What is GLOBE Observer: Land Cover?
GLOBE Observer: Land Cover is an app-based tool that will help you document what is on the land (land cover). Once you have downloaded the app and created an account, the Land Cover tool will guide you through the observation process. You will report on current surface conditions, then take photographs in all four cardinal directions, up and down. Optionally, you can classify the land cover in your photographs, telling us if it is grassland, a forest or an urban area, as well as compare your classification to a satellite land cover observation and note any differences. Even a basic observation without optional elements is valuable!
For more details about how to take observations, including tips and tricks, additional tutorials beyond what is in the app, and frequently asked questions about how to observe, visit the Taking Observations page. Our Resource Library includes additional activities, references, videos and book lists.
Why are my observations important?
Land cover is the base dataset for many areas of critical science, including hazard analysis for floods, fires and landslides, mapping wildlife habitat, and tracking the impacts of climate change. Even though land cover is familiar to everyone on the planet, the most detailed satellite-based maps of global land cover are still on the order of hundreds of meters [about 330 feet] per pixel. That means that a park in a city may be too small to show up on the global map. GLOBE Observer: Land Cover can fill in local gaps and contribute to consistent, detailed global maps. Find out more about the science of land cover and how it is studied on the Land Cover Science page.
Because land cover can influence the atmosphere (clouds), mosquito habitats, and defines the broader ecosystem for trees, it is helpful if you take a land cover observation whenever you observe mosquito habitats, trees, or clouds.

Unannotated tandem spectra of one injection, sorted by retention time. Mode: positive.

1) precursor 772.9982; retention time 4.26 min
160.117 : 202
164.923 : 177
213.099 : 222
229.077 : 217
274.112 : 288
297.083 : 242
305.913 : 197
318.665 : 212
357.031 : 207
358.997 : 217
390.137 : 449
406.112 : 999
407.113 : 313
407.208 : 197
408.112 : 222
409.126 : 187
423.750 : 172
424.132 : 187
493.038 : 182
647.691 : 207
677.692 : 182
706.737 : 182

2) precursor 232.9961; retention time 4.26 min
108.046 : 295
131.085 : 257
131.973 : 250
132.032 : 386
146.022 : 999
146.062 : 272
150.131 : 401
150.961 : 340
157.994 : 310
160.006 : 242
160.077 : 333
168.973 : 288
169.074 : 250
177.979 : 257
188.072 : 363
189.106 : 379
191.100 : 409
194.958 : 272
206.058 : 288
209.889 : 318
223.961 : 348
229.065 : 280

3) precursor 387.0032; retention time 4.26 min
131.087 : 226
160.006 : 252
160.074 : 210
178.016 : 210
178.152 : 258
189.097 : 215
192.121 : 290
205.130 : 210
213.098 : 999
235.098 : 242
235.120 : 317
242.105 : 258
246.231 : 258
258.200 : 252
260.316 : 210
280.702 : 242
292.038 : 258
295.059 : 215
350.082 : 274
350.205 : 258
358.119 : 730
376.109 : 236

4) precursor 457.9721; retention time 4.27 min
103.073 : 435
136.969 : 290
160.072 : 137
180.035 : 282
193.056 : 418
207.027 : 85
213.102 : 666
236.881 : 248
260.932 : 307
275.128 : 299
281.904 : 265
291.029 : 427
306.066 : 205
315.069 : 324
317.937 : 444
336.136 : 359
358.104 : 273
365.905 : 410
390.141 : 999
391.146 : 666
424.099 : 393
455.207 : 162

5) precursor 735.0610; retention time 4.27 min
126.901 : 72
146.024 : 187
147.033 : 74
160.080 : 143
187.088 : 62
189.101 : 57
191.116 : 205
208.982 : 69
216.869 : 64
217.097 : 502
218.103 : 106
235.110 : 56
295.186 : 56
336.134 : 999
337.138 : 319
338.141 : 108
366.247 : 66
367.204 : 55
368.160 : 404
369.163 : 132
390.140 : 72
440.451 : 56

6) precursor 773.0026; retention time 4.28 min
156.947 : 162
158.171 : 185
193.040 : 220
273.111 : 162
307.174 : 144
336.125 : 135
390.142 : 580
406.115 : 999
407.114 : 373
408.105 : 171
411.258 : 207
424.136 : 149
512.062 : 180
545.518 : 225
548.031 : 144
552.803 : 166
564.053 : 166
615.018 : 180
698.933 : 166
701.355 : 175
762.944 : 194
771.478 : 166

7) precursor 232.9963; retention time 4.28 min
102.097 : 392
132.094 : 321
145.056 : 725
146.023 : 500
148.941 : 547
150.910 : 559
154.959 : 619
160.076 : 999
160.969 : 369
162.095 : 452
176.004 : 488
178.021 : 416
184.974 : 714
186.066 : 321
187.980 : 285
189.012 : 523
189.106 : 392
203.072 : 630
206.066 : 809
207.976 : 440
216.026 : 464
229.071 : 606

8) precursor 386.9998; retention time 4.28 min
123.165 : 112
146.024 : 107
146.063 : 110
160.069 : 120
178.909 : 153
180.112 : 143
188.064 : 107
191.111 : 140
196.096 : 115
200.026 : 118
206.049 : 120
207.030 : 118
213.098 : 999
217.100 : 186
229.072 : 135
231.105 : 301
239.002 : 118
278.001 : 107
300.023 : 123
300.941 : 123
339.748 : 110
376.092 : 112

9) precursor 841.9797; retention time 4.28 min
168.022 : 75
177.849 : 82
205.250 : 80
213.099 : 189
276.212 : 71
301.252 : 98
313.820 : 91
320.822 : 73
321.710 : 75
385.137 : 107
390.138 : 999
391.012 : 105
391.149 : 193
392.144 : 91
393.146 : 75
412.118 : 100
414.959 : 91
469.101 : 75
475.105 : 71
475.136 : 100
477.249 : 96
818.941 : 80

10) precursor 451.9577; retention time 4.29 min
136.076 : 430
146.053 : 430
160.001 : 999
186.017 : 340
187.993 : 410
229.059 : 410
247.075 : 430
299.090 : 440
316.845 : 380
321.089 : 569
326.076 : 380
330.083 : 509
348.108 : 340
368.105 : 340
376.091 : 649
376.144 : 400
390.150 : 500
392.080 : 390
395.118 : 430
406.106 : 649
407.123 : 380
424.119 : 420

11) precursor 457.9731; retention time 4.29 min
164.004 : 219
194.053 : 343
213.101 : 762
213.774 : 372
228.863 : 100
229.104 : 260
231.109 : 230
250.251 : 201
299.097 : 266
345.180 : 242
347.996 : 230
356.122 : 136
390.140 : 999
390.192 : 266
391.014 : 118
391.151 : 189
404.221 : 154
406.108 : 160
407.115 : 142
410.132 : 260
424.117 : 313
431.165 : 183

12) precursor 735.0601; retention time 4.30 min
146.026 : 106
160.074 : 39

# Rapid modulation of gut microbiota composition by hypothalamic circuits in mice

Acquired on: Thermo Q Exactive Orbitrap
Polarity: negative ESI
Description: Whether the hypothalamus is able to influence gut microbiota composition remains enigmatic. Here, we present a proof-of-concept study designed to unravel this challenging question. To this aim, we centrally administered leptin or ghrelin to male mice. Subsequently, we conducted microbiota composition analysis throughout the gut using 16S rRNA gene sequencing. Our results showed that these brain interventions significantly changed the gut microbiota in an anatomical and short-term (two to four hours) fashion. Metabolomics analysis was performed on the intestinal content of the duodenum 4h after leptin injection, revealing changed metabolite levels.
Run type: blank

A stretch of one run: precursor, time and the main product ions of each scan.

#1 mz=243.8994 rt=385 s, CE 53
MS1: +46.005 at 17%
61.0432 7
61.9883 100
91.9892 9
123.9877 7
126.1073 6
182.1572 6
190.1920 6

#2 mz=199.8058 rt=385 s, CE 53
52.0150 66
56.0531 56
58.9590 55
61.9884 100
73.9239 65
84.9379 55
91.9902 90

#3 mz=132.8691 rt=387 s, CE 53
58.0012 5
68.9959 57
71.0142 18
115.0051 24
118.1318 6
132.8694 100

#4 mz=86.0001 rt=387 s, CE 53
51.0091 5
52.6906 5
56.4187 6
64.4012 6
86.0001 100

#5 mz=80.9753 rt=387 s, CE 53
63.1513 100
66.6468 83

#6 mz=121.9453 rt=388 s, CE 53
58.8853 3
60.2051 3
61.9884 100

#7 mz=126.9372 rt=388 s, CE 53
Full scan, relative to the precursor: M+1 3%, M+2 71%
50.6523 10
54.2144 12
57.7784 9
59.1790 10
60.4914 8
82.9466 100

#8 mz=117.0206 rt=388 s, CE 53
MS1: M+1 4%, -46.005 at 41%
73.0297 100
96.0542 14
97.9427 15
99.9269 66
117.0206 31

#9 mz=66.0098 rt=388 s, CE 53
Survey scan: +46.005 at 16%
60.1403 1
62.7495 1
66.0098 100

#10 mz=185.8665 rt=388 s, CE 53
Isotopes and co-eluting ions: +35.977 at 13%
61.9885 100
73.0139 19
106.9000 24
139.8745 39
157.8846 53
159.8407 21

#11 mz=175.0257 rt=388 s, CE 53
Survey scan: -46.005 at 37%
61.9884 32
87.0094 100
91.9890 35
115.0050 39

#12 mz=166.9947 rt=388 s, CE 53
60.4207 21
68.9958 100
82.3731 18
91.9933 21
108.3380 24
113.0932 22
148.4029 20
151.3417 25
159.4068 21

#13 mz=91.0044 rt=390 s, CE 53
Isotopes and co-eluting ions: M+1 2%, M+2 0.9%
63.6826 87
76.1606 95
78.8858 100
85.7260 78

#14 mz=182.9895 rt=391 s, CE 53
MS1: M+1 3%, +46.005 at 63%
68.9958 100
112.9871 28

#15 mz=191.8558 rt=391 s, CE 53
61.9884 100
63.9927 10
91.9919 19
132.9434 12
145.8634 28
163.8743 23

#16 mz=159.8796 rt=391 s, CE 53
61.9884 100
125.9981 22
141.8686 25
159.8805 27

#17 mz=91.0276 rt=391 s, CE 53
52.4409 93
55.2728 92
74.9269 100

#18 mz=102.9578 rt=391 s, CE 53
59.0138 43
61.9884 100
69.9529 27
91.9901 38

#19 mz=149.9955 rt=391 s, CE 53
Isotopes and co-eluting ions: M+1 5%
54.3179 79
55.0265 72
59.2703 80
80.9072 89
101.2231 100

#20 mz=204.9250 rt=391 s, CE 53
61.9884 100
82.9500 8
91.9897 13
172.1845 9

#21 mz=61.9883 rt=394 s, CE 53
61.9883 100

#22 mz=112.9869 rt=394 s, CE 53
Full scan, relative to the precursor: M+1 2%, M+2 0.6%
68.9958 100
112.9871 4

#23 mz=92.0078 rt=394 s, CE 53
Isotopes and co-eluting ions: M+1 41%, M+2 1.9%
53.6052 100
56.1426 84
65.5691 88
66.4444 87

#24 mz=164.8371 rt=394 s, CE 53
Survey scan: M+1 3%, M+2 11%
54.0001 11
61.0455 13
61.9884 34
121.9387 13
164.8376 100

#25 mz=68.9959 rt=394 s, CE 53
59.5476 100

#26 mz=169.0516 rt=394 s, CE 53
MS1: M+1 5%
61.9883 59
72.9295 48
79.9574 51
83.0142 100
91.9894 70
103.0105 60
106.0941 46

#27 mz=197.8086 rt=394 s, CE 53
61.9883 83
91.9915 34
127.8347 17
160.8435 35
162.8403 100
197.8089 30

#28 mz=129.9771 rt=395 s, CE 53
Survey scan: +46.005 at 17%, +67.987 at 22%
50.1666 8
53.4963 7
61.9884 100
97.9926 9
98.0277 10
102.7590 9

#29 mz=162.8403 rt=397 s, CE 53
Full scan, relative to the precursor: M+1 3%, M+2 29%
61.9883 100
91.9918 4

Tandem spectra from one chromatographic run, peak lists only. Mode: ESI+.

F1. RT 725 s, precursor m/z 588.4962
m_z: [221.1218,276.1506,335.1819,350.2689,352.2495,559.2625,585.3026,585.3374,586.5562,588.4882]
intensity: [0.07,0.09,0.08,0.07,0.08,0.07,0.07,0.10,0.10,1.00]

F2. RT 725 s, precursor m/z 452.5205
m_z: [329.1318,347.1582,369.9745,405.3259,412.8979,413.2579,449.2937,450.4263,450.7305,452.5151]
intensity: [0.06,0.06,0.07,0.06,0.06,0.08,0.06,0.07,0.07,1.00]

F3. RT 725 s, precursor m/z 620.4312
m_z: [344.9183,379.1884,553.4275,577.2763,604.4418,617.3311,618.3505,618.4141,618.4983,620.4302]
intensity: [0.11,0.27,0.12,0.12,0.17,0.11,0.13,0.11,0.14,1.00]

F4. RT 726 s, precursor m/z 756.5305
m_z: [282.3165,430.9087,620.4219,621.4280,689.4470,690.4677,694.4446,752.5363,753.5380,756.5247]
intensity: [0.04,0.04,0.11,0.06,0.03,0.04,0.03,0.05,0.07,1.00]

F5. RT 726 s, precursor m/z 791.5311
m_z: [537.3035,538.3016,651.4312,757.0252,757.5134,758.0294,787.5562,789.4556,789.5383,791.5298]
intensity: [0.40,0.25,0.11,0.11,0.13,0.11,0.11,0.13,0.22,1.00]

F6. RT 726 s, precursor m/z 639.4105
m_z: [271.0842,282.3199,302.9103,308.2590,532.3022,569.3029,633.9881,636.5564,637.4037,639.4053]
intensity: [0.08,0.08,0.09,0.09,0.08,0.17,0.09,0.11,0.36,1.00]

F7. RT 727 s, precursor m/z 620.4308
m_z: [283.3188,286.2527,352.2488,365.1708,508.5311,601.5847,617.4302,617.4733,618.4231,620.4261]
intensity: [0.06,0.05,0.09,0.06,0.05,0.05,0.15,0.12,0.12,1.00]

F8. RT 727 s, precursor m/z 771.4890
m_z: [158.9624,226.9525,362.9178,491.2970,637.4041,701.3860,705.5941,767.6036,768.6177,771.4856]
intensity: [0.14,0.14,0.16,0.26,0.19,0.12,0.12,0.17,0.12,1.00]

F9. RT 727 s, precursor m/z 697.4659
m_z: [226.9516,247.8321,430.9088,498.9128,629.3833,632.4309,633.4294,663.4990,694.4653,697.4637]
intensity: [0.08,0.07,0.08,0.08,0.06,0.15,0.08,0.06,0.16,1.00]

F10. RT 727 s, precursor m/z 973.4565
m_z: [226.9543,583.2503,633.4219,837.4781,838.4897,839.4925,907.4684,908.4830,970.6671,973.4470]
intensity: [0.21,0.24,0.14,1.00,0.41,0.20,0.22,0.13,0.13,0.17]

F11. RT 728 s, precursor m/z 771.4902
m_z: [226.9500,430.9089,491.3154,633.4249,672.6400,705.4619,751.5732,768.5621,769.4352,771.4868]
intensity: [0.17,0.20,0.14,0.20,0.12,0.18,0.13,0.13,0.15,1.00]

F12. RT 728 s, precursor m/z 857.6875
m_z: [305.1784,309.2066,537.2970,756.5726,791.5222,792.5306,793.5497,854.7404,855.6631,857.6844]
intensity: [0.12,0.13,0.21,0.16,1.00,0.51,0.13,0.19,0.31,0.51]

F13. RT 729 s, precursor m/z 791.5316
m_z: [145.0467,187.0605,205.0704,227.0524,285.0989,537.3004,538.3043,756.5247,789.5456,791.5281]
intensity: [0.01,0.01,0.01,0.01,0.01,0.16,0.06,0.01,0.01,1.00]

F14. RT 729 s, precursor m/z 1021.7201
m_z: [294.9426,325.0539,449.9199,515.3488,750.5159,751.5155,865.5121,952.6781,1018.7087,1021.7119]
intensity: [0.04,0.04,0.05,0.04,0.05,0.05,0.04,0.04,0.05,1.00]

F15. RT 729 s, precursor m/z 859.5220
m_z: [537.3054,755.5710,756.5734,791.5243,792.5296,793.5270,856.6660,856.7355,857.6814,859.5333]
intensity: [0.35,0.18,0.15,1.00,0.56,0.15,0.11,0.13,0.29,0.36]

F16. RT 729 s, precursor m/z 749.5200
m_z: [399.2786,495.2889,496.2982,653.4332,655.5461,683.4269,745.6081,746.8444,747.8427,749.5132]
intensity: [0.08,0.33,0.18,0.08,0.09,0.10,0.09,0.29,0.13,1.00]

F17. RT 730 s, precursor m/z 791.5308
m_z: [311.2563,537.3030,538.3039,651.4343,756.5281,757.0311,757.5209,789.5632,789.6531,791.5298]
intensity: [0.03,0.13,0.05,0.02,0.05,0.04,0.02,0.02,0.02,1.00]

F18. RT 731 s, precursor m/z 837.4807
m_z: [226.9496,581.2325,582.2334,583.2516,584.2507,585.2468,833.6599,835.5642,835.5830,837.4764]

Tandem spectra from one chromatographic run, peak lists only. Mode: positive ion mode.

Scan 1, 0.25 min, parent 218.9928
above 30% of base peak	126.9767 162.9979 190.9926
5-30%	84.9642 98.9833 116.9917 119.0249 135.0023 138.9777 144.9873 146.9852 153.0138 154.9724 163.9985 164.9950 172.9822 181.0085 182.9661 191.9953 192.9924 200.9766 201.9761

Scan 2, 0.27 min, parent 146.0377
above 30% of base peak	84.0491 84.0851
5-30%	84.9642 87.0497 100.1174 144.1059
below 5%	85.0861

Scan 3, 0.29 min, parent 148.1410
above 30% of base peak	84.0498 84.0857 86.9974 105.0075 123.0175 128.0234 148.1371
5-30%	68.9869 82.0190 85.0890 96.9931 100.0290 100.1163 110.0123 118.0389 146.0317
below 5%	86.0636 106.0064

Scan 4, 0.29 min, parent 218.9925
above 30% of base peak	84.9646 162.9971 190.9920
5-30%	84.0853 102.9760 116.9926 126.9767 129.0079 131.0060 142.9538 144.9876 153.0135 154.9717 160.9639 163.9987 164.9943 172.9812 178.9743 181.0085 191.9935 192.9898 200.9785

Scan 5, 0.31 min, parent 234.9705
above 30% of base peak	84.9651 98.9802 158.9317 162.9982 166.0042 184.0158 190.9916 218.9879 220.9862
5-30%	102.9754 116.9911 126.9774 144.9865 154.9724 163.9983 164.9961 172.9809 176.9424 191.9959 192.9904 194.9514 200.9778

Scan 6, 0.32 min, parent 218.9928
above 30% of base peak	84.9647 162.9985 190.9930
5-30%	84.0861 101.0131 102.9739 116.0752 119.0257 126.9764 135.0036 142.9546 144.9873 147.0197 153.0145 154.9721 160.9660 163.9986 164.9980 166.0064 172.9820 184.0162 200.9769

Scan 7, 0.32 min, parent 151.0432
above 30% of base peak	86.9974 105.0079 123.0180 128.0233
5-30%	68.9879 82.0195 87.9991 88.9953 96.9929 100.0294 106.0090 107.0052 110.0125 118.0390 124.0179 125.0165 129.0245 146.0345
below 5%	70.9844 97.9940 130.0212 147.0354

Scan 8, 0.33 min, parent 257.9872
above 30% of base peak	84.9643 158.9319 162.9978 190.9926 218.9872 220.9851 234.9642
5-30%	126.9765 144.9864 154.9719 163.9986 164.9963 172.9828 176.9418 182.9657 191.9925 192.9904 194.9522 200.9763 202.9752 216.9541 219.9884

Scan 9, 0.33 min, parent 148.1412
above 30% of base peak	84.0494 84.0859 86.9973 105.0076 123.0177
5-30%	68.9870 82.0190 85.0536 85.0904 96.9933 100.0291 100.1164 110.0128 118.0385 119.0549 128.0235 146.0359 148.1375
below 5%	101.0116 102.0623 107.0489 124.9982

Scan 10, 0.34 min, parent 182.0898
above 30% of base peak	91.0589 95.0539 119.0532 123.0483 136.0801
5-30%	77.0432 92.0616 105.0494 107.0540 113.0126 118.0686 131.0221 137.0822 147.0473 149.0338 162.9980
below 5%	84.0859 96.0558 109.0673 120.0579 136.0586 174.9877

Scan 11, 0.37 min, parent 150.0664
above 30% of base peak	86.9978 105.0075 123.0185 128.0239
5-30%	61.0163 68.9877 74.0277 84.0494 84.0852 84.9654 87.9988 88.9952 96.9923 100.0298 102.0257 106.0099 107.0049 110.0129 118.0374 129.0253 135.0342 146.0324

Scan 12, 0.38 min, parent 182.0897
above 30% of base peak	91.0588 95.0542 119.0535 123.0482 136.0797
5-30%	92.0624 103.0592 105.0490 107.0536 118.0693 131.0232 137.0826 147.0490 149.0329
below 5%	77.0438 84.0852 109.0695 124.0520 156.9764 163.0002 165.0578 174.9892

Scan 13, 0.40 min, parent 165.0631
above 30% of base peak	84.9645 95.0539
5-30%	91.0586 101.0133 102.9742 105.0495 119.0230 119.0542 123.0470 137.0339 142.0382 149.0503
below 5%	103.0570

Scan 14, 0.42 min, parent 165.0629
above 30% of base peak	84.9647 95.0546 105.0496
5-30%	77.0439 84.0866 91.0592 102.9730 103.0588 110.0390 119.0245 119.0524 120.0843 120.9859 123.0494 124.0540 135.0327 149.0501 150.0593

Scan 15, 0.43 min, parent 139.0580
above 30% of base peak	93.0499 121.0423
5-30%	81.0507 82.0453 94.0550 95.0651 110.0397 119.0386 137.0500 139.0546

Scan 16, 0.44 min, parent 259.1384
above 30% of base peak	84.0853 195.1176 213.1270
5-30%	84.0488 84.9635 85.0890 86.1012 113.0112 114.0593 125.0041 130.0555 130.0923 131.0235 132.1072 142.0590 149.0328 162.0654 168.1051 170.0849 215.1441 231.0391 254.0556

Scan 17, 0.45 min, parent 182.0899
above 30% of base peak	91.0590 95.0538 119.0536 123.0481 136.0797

In addition to research done by professional scientists, because GLOBE Observer is part of the GLOBE Program, which is active in thousands of schools across the world, citizen scientists are strengthening science education by providing data for student research.
Here are a few examples of student research reports related to land cover:
"The Relationship Between Weather Parameters, Normalized Difference Vegetation Index (NDVI), Land Cover, and Mosquito Born Diseases," by Barnabas Mutuku, Jemima Kanini, Evelyn Nyambura, Junior Mahala, David Muhia and Sharon Makhoha, students from St. Scholastica Catholic School in Nairobi, Kenya; GLOBE Teacher Amos Kaui; submitted to GLOBE on 11 March 2020.
"NDVI Technology for Food Security and Better Health in Kenya," by students Manal G. Ahmed, Hadyah Mwidau, Mohammed Haji, students from the Shree Swaminnarayan Academy in Mombasa, Kenya; GLOBE Teacher, Kennedy Otieno; submitted to GLOBE on 77 February 2020.
"An Analytical Study of Ground Cover, Soil and Water of Falag Al-Khafeeji in Al-Amerat State and its Impact on Neighboring Sewage Reservoirs," by students from Alsheefa Bint Awf Basic School, in Muscat, Oman; GLOBE Teacher, Wafa Altamtami; submitted to GLOBE on 27 February 2018.
For more research reports related to clouds, visit the GLOBE Student Research Reports page (filtered for the Land Cover Classification protocol).